It’s a fair question. It’s not an African country a typical American knows. I traveled to Malawi because I am on the board of directors for a non-profit organization called EKARI Foundation, which operates in Malawi and aims to empower Malawians to create sustainable livelihoods, primarily through education. I joined EKARI a year after I graduated from college, when I had settled into my job in Seattle and wanted to volunteer somewhere I knew was making an impact in a developing country. I have been working with EKARI for two years now, and have learned so much about how a small organization is run effectively. The US Director of EKARI, Michelle, has created a balanced structure where she runs the fundraising and program development while the Malawi In-Country Director, Elias, implements the programs on the ground. I decided to quit my job for the summer so I could travel, after being accepted to graduate school at American University in the fall.
I wanted to actually see the day-to-day operations of EKARI in Phalombe, Malawi. Now that I am here, I am seeing the impact that EKARI has on the students we sponsor, as well as the community programs that we support. I was able to speak with some of the students that EKARI sponsors, as well as observe the education system and the general living conditions. I interviewed three students who have participated in two of EKARI’s programs: Tutoring and 3 Meals a Day. Speaking with them and actually observing the conditions here made a world of a difference to my understanding of how EKARI operates.
I spoke with Wilson, Promise and Stella who are all EKARI beneficiaries of the Sponsor a Student Program, and have participated in the 3 Meals a Day Program and the Tutoring Program. They each had a unique story to tell, but they all told me about their living conditions at home. At home, all three kids said that they normally get one meal a day, usually supper. Although the students attend a school that boards them and provides their meals, they told me that they get two meals a day, which mostly consist of vegetables and a maize (white corn) flour, porridge-texture food called nsima (pronounced seema), which is a staple of the Malawian diet. Due to poor funding from the government, the school cannot provide a wide variety of food. However, during school breaks when they go to the EKARI building for tutoring, they provide 3 meals which cover the 6 food groups recommended by the Malawi government, where the food variety is much greater, including protein from chicken and beef, plus other vegetables and fruits, and is more nutritious.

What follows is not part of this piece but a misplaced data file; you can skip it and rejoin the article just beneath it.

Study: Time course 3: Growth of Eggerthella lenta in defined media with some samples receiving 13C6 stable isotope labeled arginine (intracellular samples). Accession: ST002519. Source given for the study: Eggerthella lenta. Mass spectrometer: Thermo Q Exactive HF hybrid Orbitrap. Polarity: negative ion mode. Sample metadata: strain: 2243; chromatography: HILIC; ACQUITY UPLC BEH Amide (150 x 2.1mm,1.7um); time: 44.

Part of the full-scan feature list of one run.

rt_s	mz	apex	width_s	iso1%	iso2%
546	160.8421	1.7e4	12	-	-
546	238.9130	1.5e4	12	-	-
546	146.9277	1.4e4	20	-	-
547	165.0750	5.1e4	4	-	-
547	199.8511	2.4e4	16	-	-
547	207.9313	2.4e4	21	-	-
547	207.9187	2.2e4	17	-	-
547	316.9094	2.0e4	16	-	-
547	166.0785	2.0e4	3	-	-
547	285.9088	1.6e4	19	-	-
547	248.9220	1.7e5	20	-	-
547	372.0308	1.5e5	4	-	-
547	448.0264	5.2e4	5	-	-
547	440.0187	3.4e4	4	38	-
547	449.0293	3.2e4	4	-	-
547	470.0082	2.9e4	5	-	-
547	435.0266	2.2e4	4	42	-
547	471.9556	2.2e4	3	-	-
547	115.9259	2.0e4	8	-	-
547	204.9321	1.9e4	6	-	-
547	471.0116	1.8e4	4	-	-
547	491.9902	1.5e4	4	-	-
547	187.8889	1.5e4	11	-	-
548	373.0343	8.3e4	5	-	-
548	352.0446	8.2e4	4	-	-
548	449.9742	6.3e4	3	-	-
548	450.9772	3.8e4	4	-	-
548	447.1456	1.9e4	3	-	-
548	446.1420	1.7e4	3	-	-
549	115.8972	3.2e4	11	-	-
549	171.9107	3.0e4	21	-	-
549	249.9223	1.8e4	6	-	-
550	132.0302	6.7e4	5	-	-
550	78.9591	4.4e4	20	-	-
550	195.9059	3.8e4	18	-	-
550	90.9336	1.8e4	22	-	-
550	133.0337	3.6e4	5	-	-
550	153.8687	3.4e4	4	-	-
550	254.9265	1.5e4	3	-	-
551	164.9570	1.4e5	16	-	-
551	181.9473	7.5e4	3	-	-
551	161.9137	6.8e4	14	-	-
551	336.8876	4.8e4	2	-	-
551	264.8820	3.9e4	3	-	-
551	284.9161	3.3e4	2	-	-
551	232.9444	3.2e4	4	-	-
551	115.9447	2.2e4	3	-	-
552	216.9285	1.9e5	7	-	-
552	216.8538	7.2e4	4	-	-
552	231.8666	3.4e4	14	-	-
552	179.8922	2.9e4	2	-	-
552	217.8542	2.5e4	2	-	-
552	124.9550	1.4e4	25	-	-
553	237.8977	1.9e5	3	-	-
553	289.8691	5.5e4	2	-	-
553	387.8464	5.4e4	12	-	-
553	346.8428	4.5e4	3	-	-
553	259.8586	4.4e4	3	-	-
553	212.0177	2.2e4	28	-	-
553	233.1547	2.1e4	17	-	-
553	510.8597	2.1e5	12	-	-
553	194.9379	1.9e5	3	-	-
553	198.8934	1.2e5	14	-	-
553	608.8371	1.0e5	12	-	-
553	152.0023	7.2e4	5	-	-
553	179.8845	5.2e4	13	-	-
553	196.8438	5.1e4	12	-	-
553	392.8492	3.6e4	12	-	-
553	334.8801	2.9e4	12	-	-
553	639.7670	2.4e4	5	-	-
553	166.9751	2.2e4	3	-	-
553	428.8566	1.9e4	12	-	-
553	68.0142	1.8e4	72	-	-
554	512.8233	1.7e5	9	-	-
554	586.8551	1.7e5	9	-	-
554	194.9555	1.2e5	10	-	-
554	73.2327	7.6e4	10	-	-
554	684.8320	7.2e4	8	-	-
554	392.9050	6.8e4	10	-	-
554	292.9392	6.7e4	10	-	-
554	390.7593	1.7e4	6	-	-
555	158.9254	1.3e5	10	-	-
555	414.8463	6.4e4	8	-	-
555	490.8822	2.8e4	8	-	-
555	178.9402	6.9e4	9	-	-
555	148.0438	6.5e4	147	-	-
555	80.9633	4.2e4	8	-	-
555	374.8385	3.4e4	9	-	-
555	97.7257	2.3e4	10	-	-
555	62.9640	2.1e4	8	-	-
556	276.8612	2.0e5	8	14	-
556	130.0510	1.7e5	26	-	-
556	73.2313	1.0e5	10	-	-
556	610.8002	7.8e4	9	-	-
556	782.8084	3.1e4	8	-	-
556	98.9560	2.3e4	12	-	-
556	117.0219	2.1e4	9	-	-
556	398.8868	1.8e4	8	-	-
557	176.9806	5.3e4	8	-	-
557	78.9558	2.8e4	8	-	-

EKARI also runs a Sustainable Livelihoods Community Program, which supports groups of people who run small businesses, including two farms, a bakery and two chicken coops. I went with Elias (the Malawi In-Country Director) and the local program coordinator, Mabel, to see the Subiri farming co-op. When we arrived in the area where the farms are, we were greeted by more than twenty children yelling and laughing at us, it was wonderful. The area is very beautiful, and the people take care that their land looks pristine. Ten women are part of the co-op, and they had recently asked for the equivalent of a $200 loan to till and plot two more areas of land with more crops. When we visited, Elias and Mabel gave the women the good news that they received the money from EKARI to expand their production. The same day, we went to see the Bwanaisa baking co-op, and ate some delicious scones while we were there! I absolutely loved seeing where EKARI operates in the community, and how much of an impact a micro-loan can have to jumpstart a small business.
I also went with Elias to the Mpata Conservation Club. After traveling on a very bumpy road up a mountain pass, the meeting took place outside, with about twenty local Malawians who are all volunteers with the forest conservatory. These volunteers plant tree seedlings in small plastic tubes, which take fifteen years to grow into trees, when they are transplanted to other areas to increase soil fertility. Elias met with the Club to discuss a partnership between EKARI Foundation and their group so they could get trees to plant near the farming co-ops. Currently, the farmers use chemical fertilizer to keep the soil viable, but they would like to move towards more natural ways of nurturing the soil, so would like to plant trees near the farms and increase soil fertility.
This was a long explanation of why I am in Malawi, but I am passionate about the development of Malawi, and I have faith that the people here will continue to innovate despite their hardships.